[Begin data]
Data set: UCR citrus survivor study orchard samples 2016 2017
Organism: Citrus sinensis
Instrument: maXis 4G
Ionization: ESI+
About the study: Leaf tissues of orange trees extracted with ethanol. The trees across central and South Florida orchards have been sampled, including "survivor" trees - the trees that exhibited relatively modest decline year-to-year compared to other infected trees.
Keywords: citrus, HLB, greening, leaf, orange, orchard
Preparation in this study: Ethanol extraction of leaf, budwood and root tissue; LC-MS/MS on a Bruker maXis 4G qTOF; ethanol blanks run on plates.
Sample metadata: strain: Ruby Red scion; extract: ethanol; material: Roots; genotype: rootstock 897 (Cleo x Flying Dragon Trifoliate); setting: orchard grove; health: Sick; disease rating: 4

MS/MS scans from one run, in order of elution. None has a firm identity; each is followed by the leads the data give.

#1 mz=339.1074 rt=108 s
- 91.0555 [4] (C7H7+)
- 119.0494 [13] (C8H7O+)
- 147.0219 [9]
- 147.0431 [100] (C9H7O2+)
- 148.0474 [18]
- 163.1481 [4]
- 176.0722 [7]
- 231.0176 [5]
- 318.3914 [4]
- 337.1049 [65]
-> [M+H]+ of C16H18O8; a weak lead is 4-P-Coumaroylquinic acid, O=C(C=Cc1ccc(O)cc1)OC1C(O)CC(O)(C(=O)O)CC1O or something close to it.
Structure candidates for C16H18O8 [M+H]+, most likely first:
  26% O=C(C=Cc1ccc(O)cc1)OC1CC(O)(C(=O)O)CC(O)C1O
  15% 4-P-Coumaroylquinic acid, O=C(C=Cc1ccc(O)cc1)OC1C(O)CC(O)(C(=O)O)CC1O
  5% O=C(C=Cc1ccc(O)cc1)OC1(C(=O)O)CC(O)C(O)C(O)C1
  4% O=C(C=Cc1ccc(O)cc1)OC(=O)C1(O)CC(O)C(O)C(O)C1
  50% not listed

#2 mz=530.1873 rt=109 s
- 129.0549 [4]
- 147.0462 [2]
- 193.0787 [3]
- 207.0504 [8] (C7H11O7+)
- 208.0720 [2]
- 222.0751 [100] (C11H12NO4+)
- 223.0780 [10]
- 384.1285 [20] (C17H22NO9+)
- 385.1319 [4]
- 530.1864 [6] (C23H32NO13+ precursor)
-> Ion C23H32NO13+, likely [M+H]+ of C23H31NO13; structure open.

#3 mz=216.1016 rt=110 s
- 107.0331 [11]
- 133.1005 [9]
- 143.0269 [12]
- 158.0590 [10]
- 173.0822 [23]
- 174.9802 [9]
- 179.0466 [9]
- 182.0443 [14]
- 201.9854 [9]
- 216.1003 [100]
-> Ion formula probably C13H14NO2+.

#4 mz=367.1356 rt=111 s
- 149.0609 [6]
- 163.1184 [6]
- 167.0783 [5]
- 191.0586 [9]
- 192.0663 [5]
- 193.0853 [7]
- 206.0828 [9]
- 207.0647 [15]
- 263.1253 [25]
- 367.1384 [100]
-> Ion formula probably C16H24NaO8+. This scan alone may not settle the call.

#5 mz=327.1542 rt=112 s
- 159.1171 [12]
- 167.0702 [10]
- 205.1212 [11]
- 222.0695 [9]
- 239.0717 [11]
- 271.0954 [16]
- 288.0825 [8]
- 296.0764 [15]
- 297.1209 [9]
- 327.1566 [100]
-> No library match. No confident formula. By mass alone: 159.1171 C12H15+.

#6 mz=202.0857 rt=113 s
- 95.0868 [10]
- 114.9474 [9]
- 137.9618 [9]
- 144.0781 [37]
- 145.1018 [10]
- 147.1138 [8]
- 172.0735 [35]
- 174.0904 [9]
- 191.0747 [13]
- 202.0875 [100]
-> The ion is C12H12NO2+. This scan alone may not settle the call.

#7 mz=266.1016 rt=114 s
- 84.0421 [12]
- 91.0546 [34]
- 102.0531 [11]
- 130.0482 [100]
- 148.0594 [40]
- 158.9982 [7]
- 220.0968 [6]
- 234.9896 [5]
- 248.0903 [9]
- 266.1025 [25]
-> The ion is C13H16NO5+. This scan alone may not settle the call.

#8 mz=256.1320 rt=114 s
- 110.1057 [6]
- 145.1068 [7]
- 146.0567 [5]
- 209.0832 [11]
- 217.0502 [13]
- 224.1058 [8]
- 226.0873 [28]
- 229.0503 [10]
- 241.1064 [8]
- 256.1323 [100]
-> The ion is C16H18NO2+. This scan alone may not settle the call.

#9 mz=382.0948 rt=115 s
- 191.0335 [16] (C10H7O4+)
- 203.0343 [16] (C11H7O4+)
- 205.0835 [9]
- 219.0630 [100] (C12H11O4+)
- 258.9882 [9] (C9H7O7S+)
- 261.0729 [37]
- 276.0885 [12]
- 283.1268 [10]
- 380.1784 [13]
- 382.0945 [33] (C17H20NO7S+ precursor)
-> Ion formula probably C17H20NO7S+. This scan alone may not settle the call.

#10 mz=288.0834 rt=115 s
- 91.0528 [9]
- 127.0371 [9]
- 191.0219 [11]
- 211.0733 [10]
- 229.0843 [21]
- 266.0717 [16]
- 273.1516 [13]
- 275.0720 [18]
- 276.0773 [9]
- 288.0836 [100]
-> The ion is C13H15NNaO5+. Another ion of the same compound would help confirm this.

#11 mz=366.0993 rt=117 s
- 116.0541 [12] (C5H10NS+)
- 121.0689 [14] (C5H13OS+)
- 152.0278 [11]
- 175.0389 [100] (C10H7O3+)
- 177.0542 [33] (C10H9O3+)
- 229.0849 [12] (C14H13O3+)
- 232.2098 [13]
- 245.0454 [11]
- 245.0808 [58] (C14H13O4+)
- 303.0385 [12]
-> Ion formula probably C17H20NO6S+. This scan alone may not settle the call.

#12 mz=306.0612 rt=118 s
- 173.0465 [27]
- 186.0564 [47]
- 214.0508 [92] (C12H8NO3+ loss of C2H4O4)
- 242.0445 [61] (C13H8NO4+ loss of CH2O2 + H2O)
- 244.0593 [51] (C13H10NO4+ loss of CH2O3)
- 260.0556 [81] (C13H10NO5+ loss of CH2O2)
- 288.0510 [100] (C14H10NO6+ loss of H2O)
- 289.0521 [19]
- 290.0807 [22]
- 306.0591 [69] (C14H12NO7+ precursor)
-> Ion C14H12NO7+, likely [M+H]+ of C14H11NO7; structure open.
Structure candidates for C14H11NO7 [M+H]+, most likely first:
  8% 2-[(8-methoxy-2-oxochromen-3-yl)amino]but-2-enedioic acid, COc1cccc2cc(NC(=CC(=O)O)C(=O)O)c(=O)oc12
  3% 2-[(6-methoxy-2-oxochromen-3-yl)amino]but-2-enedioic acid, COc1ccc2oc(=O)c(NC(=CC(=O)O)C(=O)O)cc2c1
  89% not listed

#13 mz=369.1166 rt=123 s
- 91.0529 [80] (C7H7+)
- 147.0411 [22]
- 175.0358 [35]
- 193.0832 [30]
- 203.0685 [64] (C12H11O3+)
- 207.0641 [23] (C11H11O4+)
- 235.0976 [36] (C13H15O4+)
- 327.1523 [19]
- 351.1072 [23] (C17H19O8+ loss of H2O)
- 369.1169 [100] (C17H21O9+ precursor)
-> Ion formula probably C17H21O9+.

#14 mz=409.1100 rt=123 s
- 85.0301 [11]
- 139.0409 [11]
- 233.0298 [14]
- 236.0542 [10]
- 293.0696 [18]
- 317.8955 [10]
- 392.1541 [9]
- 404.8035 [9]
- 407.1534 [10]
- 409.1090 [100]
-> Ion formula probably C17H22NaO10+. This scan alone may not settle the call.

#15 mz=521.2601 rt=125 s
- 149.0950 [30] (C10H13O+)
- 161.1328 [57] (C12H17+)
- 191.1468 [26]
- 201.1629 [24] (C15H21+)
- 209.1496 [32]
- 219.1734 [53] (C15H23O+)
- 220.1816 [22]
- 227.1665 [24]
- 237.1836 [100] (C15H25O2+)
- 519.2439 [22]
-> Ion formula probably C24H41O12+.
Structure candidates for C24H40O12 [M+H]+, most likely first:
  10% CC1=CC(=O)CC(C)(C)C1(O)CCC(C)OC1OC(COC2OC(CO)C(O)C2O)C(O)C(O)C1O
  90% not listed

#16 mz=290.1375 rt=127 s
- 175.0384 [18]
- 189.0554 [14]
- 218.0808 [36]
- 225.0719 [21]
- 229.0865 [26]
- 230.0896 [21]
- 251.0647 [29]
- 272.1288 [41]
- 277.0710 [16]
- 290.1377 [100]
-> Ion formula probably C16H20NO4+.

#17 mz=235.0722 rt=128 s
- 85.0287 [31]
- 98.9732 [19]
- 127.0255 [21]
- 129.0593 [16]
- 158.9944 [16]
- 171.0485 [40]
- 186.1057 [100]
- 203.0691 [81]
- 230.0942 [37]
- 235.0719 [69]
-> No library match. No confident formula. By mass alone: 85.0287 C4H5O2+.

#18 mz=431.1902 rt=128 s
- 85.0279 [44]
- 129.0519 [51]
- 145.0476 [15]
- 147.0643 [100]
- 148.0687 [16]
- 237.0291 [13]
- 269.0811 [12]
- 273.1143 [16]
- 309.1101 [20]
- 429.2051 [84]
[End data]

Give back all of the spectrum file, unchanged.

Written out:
Data set: UCR citrus survivor study orchard samples 2016 2017
Organism: Citrus sinensis
Instrument: maXis 4G
Ionization: ESI+
About the study: Leaf tissues of orange trees extracted with ethanol. The trees across central and South Florida orchards have been sampled, including "survivor" trees - the trees that exhibited relatively modest decline year-to-year compared to other infected trees.
Keywords: citrus, HLB, greening, leaf, orange, orchard
Preparation in this study: Ethanol extraction of leaf, budwood and root tissue; LC-MS/MS on a Bruker maXis 4G qTOF; ethanol blanks run on plates.
Sample metadata: strain: Ruby Red scion; extract: ethanol; material: Roots; genotype: rootstock 897 (Cleo x Flying Dragon Trifoliate); setting: orchard grove; health: Sick; disease rating: 4

MS/MS scans from one run, in order of elution. None has a firm identity; each is followed by the leads the data give.

#1 mz=339.1074 rt=108 s
- 91.0555 [4] (C7H7+)
- 119.0494 [13] (C8H7O+)
- 147.0219 [9]
- 147.0431 [100] (C9H7O2+)
- 148.0474 [18]
- 163.1481 [4]
- 176.0722 [7]
- 231.0176 [5]
- 318.3914 [4]
- 337.1049 [65]
-> [M+H]+ of C16H18O8; a weak lead is 4-P-Coumaroylquinic acid, O=C(C=Cc1ccc(O)cc1)OC1C(O)CC(O)(C(=O)O)CC1O or something close to it.
Structure candidates for C16H18O8 [M+H]+, most likely first:
  26% O=C(C=Cc1ccc(O)cc1)OC1CC(O)(C(=O)O)CC(O)C1O
  15% 4-P-Coumaroylquinic acid, O=C(C=Cc1ccc(O)cc1)OC1C(O)CC(O)(C(=O)O)CC1O
  5% O=C(C=Cc1ccc(O)cc1)OC1(C(=O)O)CC(O)C(O)C(O)C1
  4% O=C(C=Cc1ccc(O)cc1)OC(=O)C1(O)CC(O)C(O)C(O)C1
  50% not listed

#2 mz=530.1873 rt=109 s
- 129.0549 [4]
- 147.0462 [2]
- 193.0787 [3]
- 207.0504 [8] (C7H11O7+)
- 208.0720 [2]
- 222.0751 [100] (C11H12NO4+)
- 223.0780 [10]
- 384.1285 [20] (C17H22NO9+)
- 385.1319 [4]
- 530.1864 [6] (C23H32NO13+ precursor)
-> Ion C23H32NO13+, likely [M+H]+ of C23H31NO13; structure open.

#3 mz=216.1016 rt=110 s
- 107.0331 [11]
- 133.1005 [9]
- 143.0269 [12]
- 158.0590 [10]
- 173.0822 [23]
- 174.9802 [9]
- 179.0466 [9]
- 182.0443 [14]
- 201.9854 [9]
- 216.1003 [100]
-> Ion formula probably C13H14NO2+.

#4 mz=367.1356 rt=111 s
- 149.0609 [6]
- 163.1184 [6]
- 167.0783 [5]
- 191.0586 [9]
- 192.0663 [5]
- 193.0853 [7]
- 206.0828 [9]
- 207.0647 [15]
- 263.1253 [25]
- 367.1384 [100]
-> Ion formula probably C16H24NaO8+. This scan alone may not settle the call.

#5 mz=327.1542 rt=112 s
- 159.1171 [12]
- 167.0702 [10]
- 205.1212 [11]
- 222.0695 [9]
- 239.0717 [11]
- 271.0954 [16]
- 288.0825 [8]
- 296.0764 [15]
- 297.1209 [9]
- 327.1566 [100]
-> No library match. No confident formula. By mass alone: 159.1171 C12H15+.

#6 mz=202.0857 rt=113 s
- 95.0868 [10]
- 114.9474 [9]
- 137.9618 [9]
- 144.0781 [37]
- 145.1018 [10]
- 147.1138 [8]
- 172.0735 [35]
- 174.0904 [9]
- 191.0747 [13]
- 202.0875 [100]
-> The ion is C12H12NO2+. This scan alone may not settle the call.

#7 mz=266.1016 rt=114 s
- 84.0421 [12]
- 91.0546 [34]
- 102.0531 [11]
- 130.0482 [100]
- 148.0594 [40]
- 158.9982 [7]
- 220.0968 [6]
- 234.9896 [5]
- 248.0903 [9]
- 266.1025 [25]
-> The ion is C13H16NO5+. This scan alone may not settle the call.

#8 mz=256.1320 rt=114 s
- 110.1057 [6]
- 145.1068 [7]
- 146.0567 [5]
- 209.0832 [11]
- 217.0502 [13]
- 224.1058 [8]
- 226.0873 [28]
- 229.0503 [10]
- 241.1064 [8]
- 256.1323 [100]
-> The ion is C16H18NO2+. This scan alone may not settle the call.

#9 mz=382.0948 rt=115 s
- 191.0335 [16] (C10H7O4+)
- 203.0343 [16] (C11H7O4+)
- 205.0835 [9]
- 219.0630 [100] (C12H11O4+)
- 258.9882 [9] (C9H7O7S+)
- 261.0729 [37]
- 276.0885 [12]
- 283.1268 [10]
- 380.1784 [13]
- 382.0945 [33] (C17H20NO7S+ precursor)
-> Ion formula probably C17H20NO7S+. This scan alone may not settle the call.

#10 mz=288.0834 rt=115 s
- 91.0528 [9]
- 127.0371 [9]
- 191.0219 [11]
- 211.0733 [10]
- 229.0843 [21]
- 266.0717 [16]
- 273.1516 [13]
- 275.0720 [18]
- 276.0773 [9]
- 288.0836 [100]
-> The ion is C13H15NNaO5+. Another ion of the same compound would help confirm this.

#11 mz=366.0993 rt=117 s
- 116.0541 [12] (C5H10NS+)
- 121.0689 [14] (C5H13OS+)
- 152.0278 [11]
- 175.0389 [100] (C10H7O3+)
- 177.0542 [33] (C10H9O3+)
- 229.0849 [12] (C14H13O3+)
- 232.2098 [13]
- 245.0454 [11]
- 245.0808 [58] (C14H13O4+)
- 303.0385 [12]
-> Ion formula probably C17H20NO6S+. This scan alone may not settle the call.

#12 mz=306.0612 rt=118 s
- 173.0465 [27]
- 186.0564 [47]
- 214.0508 [92] (C12H8NO3+ loss of C2H4O4)
- 242.0445 [61] (C13H8NO4+ loss of CH2O2 + H2O)
- 244.0593 [51] (C13H10NO4+ loss of CH2O3)
- 260.0556 [81] (C13H10NO5+ loss of CH2O2)
- 288.0510 [100] (C14H10NO6+ loss of H2O)
- 289.0521 [19]
- 290.0807 [22]
- 306.0591 [69] (C14H12NO7+ precursor)
-> Ion C14H12NO7+, likely [M+H]+ of C14H11NO7; structure open.
Structure candidates for C14H11NO7 [M+H]+, most likely first:
  8% 2-[(8-methoxy-2-oxochromen-3-yl)amino]but-2-enedioic acid, COc1cccc2cc(NC(=CC(=O)O)C(=O)O)c(=O)oc12
  3% 2-[(6-methoxy-2-oxochromen-3-yl)amino]but-2-enedioic acid, COc1ccc2oc(=O)c(NC(=CC(=O)O)C(=O)O)cc2c1
  89% not listed

#13 mz=369.1166 rt=123 s
- 91.0529 [80] (C7H7+)
- 147.0411 [22]
- 175.0358 [35]
- 193.0832 [30]
- 203.0685 [64] (C12H11O3+)
- 207.0641 [23] (C11H11O4+)
- 235.0976 [36] (C13H15O4+)
- 327.1523 [19]
- 351.1072 [23] (C17H19O8+ loss of H2O)
- 369.1169 [100] (C17H21O9+ precursor)
-> Ion formula probably C17H21O9+.

#14 mz=409.1100 rt=123 s
- 85.0301 [11]
- 139.0409 [11]
- 233.0298 [14]
- 236.0542 [10]
- 293.0696 [18]
- 317.8955 [10]
- 392.1541 [9]
- 404.8035 [9]
- 407.1534 [10]
- 409.1090 [100]
-> Ion formula probably C17H22NaO10+. This scan alone may not settle the call.

#15 mz=521.2601 rt=125 s
- 149.0950 [30] (C10H13O+)
- 161.1328 [57] (C12H17+)
- 191.1468 [26]
- 201.1629 [24] (C15H21+)
- 209.1496 [32]
- 219.1734 [53] (C15H23O+)
- 220.1816 [22]
- 227.1665 [24]
- 237.1836 [100] (C15H25O2+)
- 519.2439 [22]
-> Ion formula probably C24H41O12+.
Structure candidates for C24H40O12 [M+H]+, most likely first:
  10% CC1=CC(=O)CC(C)(C)C1(O)CCC(C)OC1OC(COC2OC(CO)C(O)C2O)C(O)C(O)C1O
  90% not listed

#16 mz=290.1375 rt=127 s
- 175.0384 [18]
- 189.0554 [14]
- 218.0808 [36]
- 225.0719 [21]
- 229.0865 [26]
- 230.0896 [21]
- 251.0647 [29]
- 272.1288 [41]
- 277.0710 [16]
- 290.1377 [100]
-> Ion formula probably C16H20NO4+.

#17 mz=235.0722 rt=128 s
- 85.0287 [31]
- 98.9732 [19]
- 127.0255 [21]
- 129.0593 [16]
- 158.9944 [16]
- 171.0485 [40]
- 186.1057 [100]
- 203.0691 [81]
- 230.0942 [37]
- 235.0719 [69]
-> No library match. No confident formula. By mass alone: 85.0287 C4H5O2+.

#18 mz=431.1902 rt=128 s
- 85.0279 [44]
- 129.0519 [51]
- 145.0476 [15]
- 147.0643 [100]
- 148.0687 [16]
- 237.0291 [13]
- 269.0811 [12]
- 273.1143 [16]
- 309.1101 [20]
- 429.2051 [84]